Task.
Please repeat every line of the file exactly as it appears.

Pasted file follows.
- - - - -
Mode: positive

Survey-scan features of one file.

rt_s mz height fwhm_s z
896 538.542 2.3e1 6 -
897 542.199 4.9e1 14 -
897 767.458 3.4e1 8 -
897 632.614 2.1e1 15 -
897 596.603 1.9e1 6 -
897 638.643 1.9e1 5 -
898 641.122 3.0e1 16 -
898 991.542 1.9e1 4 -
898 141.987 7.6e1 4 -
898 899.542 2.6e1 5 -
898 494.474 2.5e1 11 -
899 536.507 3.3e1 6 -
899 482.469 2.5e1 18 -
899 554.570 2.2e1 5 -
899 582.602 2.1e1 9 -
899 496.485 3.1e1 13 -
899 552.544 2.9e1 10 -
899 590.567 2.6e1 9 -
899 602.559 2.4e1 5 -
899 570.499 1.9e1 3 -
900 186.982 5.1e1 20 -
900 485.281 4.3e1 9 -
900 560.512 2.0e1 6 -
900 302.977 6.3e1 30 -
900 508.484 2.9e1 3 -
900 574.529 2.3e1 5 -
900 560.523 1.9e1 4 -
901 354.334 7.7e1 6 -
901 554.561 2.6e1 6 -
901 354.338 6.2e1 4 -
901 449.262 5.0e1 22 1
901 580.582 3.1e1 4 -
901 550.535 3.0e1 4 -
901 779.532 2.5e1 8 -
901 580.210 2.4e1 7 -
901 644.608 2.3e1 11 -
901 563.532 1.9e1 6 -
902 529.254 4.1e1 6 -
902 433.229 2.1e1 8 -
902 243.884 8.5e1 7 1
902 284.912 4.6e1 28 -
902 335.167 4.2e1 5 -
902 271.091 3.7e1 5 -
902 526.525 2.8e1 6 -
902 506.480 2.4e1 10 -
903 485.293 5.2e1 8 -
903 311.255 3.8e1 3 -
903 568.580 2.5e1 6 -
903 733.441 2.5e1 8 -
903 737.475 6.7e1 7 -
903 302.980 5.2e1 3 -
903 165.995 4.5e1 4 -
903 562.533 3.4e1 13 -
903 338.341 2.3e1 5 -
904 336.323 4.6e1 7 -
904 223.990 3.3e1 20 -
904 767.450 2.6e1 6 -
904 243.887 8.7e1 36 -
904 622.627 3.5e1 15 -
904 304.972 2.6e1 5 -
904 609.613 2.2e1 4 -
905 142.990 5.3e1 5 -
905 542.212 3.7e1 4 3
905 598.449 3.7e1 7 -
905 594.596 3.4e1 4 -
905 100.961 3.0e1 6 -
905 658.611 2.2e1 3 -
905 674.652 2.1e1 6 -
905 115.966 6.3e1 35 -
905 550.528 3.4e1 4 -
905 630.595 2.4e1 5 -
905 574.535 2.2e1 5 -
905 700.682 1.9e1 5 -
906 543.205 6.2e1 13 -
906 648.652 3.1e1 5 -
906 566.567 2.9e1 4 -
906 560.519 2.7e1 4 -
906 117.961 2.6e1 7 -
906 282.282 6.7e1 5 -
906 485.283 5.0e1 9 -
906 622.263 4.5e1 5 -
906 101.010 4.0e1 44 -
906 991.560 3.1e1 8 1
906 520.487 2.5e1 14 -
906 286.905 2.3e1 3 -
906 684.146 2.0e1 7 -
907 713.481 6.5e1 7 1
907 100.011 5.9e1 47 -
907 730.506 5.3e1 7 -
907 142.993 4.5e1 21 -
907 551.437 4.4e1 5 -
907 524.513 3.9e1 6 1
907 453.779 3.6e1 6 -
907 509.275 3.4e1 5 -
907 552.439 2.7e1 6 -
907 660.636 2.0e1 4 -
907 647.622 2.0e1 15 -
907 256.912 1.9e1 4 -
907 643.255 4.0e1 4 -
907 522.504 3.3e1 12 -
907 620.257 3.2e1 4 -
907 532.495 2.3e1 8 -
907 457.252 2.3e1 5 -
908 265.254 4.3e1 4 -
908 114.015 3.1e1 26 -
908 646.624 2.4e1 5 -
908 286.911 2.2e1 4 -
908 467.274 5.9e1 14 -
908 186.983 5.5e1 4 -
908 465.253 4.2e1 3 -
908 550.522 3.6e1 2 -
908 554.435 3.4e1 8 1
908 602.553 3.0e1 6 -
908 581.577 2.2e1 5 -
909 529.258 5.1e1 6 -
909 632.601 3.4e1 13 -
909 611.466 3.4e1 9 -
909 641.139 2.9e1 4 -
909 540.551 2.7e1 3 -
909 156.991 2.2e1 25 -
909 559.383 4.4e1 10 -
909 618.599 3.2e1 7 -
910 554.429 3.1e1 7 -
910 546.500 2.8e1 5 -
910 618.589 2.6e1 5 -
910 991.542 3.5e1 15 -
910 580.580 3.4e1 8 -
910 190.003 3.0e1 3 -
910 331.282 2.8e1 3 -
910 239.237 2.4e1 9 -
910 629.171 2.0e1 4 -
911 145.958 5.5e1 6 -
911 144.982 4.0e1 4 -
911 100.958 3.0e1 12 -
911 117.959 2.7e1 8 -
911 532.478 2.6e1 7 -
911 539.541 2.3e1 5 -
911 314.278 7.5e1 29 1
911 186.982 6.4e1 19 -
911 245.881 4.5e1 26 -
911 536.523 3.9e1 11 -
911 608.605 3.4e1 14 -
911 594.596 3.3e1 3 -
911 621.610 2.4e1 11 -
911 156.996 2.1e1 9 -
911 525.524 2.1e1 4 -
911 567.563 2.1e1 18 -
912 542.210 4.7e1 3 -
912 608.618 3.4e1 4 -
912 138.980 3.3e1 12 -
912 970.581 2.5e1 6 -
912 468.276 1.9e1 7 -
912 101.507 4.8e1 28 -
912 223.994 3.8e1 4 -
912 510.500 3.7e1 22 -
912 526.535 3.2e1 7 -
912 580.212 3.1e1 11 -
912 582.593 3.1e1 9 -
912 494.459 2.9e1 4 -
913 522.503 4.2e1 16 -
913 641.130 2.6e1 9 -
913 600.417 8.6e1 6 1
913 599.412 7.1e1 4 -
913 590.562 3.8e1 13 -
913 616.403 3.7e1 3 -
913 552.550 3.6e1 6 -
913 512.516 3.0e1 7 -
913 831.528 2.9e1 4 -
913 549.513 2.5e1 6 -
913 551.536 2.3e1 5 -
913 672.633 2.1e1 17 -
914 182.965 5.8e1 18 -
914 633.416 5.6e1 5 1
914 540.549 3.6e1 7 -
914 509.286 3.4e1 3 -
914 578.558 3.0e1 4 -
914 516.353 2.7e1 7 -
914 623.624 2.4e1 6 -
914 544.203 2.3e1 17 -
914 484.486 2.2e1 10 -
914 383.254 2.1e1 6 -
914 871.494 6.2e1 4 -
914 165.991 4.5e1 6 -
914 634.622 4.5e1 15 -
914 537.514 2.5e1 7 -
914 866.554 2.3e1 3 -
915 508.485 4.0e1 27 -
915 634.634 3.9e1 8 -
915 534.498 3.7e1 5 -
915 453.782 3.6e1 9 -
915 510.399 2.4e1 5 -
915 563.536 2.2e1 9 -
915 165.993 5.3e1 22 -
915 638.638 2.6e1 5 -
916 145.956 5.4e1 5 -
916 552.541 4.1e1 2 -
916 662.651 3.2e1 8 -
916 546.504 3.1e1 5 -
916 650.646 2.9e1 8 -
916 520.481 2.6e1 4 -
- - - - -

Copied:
Mode: positive

Survey-scan features of one file.

rt_s mz height fwhm_s z
896 538.542 2.3e1 6 -
897 542.199 4.9e1 14 -
897 767.458 3.4e1 8 -
897 632.614 2.1e1 15 -
897 596.603 1.9e1 6 -
897 638.643 1.9e1 5 -
898 641.122 3.0e1 16 -
898 991.542 1.9e1 4 -
898 141.987 7.6e1 4 -
898 899.542 2.6e1 5 -
898 494.474 2.5e1 11 -
899 536.507 3.3e1 6 -
899 482.469 2.5e1 18 -
899 554.570 2.2e1 5 -
899 582.602 2.1e1 9 -
899 496.485 3.1e1 13 -
899 552.544 2.9e1 10 -
899 590.567 2.6e1 9 -
899 602.559 2.4e1 5 -
899 570.499 1.9e1 3 -
900 186.982 5.1e1 20 -
900 485.281 4.3e1 9 -
900 560.512 2.0e1 6 -
900 302.977 6.3e1 30 -
900 508.484 2.9e1 3 -
900 574.529 2.3e1 5 -
900 560.523 1.9e1 4 -
901 354.334 7.7e1 6 -
901 554.561 2.6e1 6 -
901 354.338 6.2e1 4 -
901 449.262 5.0e1 22 1
901 580.582 3.1e1 4 -
901 550.535 3.0e1 4 -
901 779.532 2.5e1 8 -
901 580.210 2.4e1 7 -
901 644.608 2.3e1 11 -
901 563.532 1.9e1 6 -
902 529.254 4.1e1 6 -
902 433.229 2.1e1 8 -
902 243.884 8.5e1 7 1
902 284.912 4.6e1 28 -
902 335.167 4.2e1 5 -
902 271.091 3.7e1 5 -
902 526.525 2.8e1 6 -
902 506.480 2.4e1 10 -
903 485.293 5.2e1 8 -
903 311.255 3.8e1 3 -
903 568.580 2.5e1 6 -
903 733.441 2.5e1 8 -
903 737.475 6.7e1 7 -
903 302.980 5.2e1 3 -
903 165.995 4.5e1 4 -
903 562.533 3.4e1 13 -
903 338.341 2.3e1 5 -
904 336.323 4.6e1 7 -
904 223.990 3.3e1 20 -
904 767.450 2.6e1 6 -
904 243.887 8.7e1 36 -
904 622.627 3.5e1 15 -
904 304.972 2.6e1 5 -
904 609.613 2.2e1 4 -
905 142.990 5.3e1 5 -
905 542.212 3.7e1 4 3
905 598.449 3.7e1 7 -
905 594.596 3.4e1 4 -
905 100.961 3.0e1 6 -
905 658.611 2.2e1 3 -
905 674.652 2.1e1 6 -
905 115.966 6.3e1 35 -
905 550.528 3.4e1 4 -
905 630.595 2.4e1 5 -
905 574.535 2.2e1 5 -
905 700.682 1.9e1 5 -
906 543.205 6.2e1 13 -
906 648.652 3.1e1 5 -
906 566.567 2.9e1 4 -
906 560.519 2.7e1 4 -
906 117.961 2.6e1 7 -
906 282.282 6.7e1 5 -
906 485.283 5.0e1 9 -
906 622.263 4.5e1 5 -
906 101.010 4.0e1 44 -
906 991.560 3.1e1 8 1
906 520.487 2.5e1 14 -
906 286.905 2.3e1 3 -
906 684.146 2.0e1 7 -
907 713.481 6.5e1 7 1
907 100.011 5.9e1 47 -
907 730.506 5.3e1 7 -
907 142.993 4.5e1 21 -
907 551.437 4.4e1 5 -
907 524.513 3.9e1 6 1
907 453.779 3.6e1 6 -
907 509.275 3.4e1 5 -
907 552.439 2.7e1 6 -
907 660.636 2.0e1 4 -
907 647.622 2.0e1 15 -
907 256.912 1.9e1 4 -
907 643.255 4.0e1 4 -
907 522.504 3.3e1 12 -
907 620.257 3.2e1 4 -
907 532.495 2.3e1 8 -
907 457.252 2.3e1 5 -
908 265.254 4.3e1 4 -
908 114.015 3.1e1 26 -
908 646.624 2.4e1 5 -
908 286.911 2.2e1 4 -
908 467.274 5.9e1 14 -
908 186.983 5.5e1 4 -
908 465.253 4.2e1 3 -
908 550.522 3.6e1 2 -
908 554.435 3.4e1 8 1
908 602.553 3.0e1 6 -
908 581.577 2.2e1 5 -
909 529.258 5.1e1 6 -
909 632.601 3.4e1 13 -
909 611.466 3.4e1 9 -
909 641.139 2.9e1 4 -
909 540.551 2.7e1 3 -
909 156.991 2.2e1 25 -
909 559.383 4.4e1 10 -
909 618.599 3.2e1 7 -
910 554.429 3.1e1 7 -
910 546.500 2.8e1 5 -
910 618.589 2.6e1 5 -
910 991.542 3.5e1 15 -
910 580.580 3.4e1 8 -
910 190.003 3.0e1 3 -
910 331.282 2.8e1 3 -
910 239.237 2.4e1 9 -
910 629.171 2.0e1 4 -
911 145.958 5.5e1 6 -
911 144.982 4.0e1 4 -
911 100.958 3.0e1 12 -
911 117.959 2.7e1 8 -
911 532.478 2.6e1 7 -
911 539.541 2.3e1 5 -
911 314.278 7.5e1 29 1
911 186.982 6.4e1 19 -
911 245.881 4.5e1 26 -
911 536.523 3.9e1 11 -
911 608.605 3.4e1 14 -
911 594.596 3.3e1 3 -
911 621.610 2.4e1 11 -
911 156.996 2.1e1 9 -
911 525.524 2.1e1 4 -
911 567.563 2.1e1 18 -
912 542.210 4.7e1 3 -
912 608.618 3.4e1 4 -
912 138.980 3.3e1 12 -
912 970.581 2.5e1 6 -
912 468.276 1.9e1 7 -
912 101.507 4.8e1 28 -
912 223.994 3.8e1 4 -
912 510.500 3.7e1 22 -
912 526.535 3.2e1 7 -
912 580.212 3.1e1 11 -
912 582.593 3.1e1 9 -
912 494.459 2.9e1 4 -
913 522.503 4.2e1 16 -
913 641.130 2.6e1 9 -
913 600.417 8.6e1 6 1
913 599.412 7.1e1 4 -
913 590.562 3.8e1 13 -
913 616.403 3.7e1 3 -
913 552.550 3.6e1 6 -
913 512.516 3.0e1 7 -
913 831.528 2.9e1 4 -
913 549.513 2.5e1 6 -
913 551.536 2.3e1 5 -
913 672.633 2.1e1 17 -
914 182.965 5.8e1 18 -
914 633.416 5.6e1 5 1
914 540.549 3.6e1 7 -
914 509.286 3.4e1 3 -
914 578.558 3.0e1 4 -
914 516.353 2.7e1 7 -
914 623.624 2.4e1 6 -
914 544.203 2.3e1 17 -
914 484.486 2.2e1 10 -
914 383.254 2.1e1 6 -
914 871.494 6.2e1 4 -
914 165.991 4.5e1 6 -
914 634.622 4.5e1 15 -
914 537.514 2.5e1 7 -
914 866.554 2.3e1 3 -
915 508.485 4.0e1 27 -
915 634.634 3.9e1 8 -
915 534.498 3.7e1 5 -
915 453.782 3.6e1 9 -
915 510.399 2.4e1 5 -
915 563.536 2.2e1 9 -
915 165.993 5.3e1 22 -
915 638.638 2.6e1 5 -
916 145.956 5.4e1 5 -
916 552.541 4.1e1 2 -
916 662.651 3.2e1 8 -
916 546.504 3.1e1 5 -
916 650.646 2.9e1 8 -
916 520.481 2.6e1 4 -